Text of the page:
We stuck our faces round the corner and were immediately faced with the doubled-barrel of Mr. Michael Pence’s shotgun.
“Unhand the puppy, nefarious brigands!” he shouted.
Booper instinctively dropped the puppy in question.
“Michael, it’s just Booper and me!” I cried, as Dalkey ran off in the direction of the butcher’s.
“Egads, man!” Mike said, lowering the gun and putting a hand on my shoulder. “If only I’d known, I’d have been less confrontational. But our friend the pup is away: we must pursue the lad until he can be brought to safety. Make haste.”
Haste was made and we were off in the direction of the butcher’s but our hopes were dashed when the handsome mutt saw us and decided to run off with a marrow bone the size of his head to explore the poulterer’s.
We were gaining, though.
Just as Booper pounced on him, Dalkey snuck through his grasp and headed toward the High Street where the peddler who sold Things That Squeaked When You Squeezed Them—an idiosyncratic feature of the Molly Dances in our village he was, and a delight to the local dog community, if a nuisance to their owners—over the traffic-polished cobbles he went like a terror to the squeaking.
We carefully crept up to the stall, each of us trying not to make any sound, each of us mindful of any movement, you know.
“We’ve got him surrounded!” I shouted but at the same moment a tube of tennis balls was upset at the stall beyond and the balls bounced down the hill and Dalkey was off like a flash, right between my legs and chasing the Penns and Wilsons down the High Street
Mike had a moment of blessed intuition.
“To the seller of fabric samples!” he cried. “This Dalkey looks like the sort of lad who’d like to pare down a strip of furred cloth as fine as he could make it. Perhaps we’ll find him thus distracted!”
We were off again, Mike with his gun, me with my wits and Booper as, I suppose, what you might call moral support.
Merrymakers filled the streets with noise and confusion.
Mike’s intuition was right, of course, for there we found Dalkey, happily tearing strips of fleece with his mouth and forepaws.
We crept up as silently as we could; Mike had his shotgun drawn.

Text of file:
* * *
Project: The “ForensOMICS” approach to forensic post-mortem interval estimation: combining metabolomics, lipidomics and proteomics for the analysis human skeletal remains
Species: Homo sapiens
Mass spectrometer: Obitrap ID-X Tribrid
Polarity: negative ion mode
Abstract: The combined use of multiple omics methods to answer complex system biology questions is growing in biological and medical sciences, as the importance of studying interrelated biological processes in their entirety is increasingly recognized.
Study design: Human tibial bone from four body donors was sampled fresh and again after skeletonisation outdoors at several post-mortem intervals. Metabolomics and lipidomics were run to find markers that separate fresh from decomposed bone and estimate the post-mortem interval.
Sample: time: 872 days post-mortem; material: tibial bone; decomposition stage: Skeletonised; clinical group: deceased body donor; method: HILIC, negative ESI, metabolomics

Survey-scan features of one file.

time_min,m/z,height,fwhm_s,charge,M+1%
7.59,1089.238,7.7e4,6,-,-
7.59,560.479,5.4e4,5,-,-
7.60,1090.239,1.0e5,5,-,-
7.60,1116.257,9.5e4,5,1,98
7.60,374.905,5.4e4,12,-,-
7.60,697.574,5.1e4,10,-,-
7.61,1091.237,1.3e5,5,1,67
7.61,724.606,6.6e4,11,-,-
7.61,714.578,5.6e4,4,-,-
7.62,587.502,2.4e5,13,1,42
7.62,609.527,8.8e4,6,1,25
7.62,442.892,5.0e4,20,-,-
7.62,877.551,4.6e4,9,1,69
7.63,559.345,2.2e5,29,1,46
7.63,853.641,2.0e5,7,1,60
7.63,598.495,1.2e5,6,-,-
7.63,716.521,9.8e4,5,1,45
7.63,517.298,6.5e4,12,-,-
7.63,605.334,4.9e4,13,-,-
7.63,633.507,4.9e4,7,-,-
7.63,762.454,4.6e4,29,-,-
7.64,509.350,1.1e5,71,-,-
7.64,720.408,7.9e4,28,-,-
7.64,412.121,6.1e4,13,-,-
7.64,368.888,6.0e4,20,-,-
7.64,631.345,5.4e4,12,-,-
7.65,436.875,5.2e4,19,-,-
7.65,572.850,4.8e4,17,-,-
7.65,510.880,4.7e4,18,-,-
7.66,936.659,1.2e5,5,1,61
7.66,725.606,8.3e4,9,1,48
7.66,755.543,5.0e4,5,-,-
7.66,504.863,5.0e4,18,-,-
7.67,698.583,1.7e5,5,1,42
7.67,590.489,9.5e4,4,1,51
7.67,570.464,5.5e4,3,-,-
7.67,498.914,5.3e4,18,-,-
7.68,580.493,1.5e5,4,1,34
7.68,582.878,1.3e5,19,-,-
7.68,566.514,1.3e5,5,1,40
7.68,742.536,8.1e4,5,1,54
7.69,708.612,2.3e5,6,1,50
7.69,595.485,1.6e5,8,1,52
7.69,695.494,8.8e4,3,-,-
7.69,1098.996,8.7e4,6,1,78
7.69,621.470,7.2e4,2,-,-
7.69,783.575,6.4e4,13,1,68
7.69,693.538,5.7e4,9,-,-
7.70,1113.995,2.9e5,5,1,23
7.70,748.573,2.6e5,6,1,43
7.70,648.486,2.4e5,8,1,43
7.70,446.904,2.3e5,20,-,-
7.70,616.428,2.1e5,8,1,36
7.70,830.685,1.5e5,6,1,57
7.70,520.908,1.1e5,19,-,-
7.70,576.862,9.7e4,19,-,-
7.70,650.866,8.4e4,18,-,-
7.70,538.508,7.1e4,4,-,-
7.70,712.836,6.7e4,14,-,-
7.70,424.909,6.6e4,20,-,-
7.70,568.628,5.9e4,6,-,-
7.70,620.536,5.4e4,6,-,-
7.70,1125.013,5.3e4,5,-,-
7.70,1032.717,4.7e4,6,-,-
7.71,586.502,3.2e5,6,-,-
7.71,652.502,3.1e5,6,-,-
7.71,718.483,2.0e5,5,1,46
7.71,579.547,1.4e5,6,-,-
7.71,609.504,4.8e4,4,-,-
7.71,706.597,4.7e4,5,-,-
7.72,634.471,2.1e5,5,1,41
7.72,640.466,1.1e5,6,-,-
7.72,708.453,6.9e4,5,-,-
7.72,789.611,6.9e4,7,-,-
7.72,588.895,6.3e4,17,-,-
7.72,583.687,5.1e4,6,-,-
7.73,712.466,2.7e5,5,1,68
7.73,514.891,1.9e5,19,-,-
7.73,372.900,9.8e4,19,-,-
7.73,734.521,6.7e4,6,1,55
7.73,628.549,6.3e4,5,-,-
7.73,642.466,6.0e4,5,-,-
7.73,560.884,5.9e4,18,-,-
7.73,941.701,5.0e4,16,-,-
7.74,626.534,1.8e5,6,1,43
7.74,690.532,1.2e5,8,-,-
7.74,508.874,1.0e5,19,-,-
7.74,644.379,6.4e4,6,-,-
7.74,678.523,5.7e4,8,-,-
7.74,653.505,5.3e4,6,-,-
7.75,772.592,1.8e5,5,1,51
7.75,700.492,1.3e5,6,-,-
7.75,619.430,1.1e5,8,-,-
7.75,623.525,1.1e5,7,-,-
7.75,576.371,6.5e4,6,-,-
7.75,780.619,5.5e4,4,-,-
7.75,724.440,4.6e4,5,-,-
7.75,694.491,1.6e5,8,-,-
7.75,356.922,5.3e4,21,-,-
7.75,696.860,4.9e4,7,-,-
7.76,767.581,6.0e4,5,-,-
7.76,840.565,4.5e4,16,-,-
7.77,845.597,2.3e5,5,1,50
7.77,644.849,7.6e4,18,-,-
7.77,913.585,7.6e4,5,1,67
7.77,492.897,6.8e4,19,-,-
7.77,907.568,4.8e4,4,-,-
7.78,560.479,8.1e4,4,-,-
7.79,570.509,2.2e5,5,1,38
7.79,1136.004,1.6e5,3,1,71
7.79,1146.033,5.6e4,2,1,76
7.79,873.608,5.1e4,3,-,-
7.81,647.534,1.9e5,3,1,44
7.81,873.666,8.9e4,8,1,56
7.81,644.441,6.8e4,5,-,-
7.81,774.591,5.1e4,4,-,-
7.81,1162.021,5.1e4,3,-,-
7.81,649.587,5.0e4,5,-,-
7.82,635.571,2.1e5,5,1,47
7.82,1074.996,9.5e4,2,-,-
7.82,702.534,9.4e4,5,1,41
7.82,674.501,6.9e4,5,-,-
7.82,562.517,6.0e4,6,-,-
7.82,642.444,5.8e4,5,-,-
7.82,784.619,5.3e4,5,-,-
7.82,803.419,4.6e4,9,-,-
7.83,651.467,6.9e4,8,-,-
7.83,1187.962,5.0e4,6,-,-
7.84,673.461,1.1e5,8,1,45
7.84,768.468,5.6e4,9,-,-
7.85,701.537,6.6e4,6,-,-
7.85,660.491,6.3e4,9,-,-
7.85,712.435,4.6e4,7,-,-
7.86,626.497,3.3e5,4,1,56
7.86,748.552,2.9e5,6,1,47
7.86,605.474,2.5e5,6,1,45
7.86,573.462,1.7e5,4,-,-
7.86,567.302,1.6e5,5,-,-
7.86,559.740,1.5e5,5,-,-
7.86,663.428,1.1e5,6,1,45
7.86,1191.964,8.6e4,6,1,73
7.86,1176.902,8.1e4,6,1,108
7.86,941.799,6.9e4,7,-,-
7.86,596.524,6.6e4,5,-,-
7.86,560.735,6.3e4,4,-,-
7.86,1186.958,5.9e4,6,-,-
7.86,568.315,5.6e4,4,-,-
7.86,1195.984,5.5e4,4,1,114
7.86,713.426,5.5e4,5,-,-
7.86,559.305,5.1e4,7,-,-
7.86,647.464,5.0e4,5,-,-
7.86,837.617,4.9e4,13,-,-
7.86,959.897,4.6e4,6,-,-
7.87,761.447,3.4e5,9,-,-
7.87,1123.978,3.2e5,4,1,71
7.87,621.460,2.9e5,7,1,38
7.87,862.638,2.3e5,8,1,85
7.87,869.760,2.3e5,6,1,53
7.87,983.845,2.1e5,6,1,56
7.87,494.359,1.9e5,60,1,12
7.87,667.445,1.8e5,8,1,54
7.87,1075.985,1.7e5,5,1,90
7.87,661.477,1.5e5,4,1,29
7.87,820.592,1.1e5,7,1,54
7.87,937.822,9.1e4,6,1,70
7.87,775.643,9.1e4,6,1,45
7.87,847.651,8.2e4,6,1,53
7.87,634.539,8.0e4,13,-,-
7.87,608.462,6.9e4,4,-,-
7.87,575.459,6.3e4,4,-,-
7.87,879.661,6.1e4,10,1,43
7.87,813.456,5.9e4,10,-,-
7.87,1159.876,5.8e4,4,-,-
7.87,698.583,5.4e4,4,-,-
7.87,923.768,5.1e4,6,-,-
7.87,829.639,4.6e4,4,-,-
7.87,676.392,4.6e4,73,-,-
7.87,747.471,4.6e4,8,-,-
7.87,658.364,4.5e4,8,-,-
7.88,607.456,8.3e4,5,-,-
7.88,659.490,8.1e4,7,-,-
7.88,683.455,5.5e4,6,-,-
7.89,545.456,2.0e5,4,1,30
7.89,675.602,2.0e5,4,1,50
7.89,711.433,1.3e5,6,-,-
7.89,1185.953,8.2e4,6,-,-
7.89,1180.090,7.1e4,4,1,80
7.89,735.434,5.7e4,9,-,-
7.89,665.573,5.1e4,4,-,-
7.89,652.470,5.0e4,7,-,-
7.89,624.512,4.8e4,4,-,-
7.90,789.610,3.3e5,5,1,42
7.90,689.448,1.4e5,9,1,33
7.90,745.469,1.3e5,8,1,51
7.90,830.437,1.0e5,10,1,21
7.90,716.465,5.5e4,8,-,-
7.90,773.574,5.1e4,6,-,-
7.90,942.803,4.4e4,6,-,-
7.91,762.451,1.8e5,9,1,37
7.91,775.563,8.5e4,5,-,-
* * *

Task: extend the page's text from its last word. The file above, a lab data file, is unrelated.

Dalkey worried the strip of fabric mercilessly. He was singularly focused on the process of tearing the large bit into smaller bits.
Through the employment of grand gestures we espoused a plan wherein Mike would flush him and Booper and myself would tackle your man the dog. In retrospect I think the result would have been several concussions but this was not to be, thankfully.
Dalkey saw us as we moved in and he escaped us at a run towards the Chipmunk and Squirrel Emporium.
I should at this point mention that, at the time this story took place, your men the Bald Eagles were critically endangered. They have recovered to a great extent in many parts of the United States, but it is important to recognize that, when this story occurred, your men the birds were very much in the neighborhood of the extinction. A sorry state, a very sorry state they were in.
Some drunken fellows in the crowd toppled over the cages of your man the Vermin Peddler Supreme. His wares were scattered across the cobbles of the village square. Dalkey had a bead on a chipmunk of ill repute and was after him at speed into the wood.
That’s when it happened: a beautiful, strong, Bald Eagle swooped in and grabbed Dalkey in his talons. Mike didn’t hesitate but, taking a slug out of his bra, loaded it and shot the eagle as it took flight. Dalkey fell a foot or two to the ground and, shuddering, was taken back to his person, who renamed him Michael, after the hero who had brought him home safe and sound and none the worse for wear.
Some time I should tell you about the time Mike attempted to take his family from Independence, Missouri to Oregon’s Willamette Valley in a covered wagon having only supplied them with wagon axles and ammunition.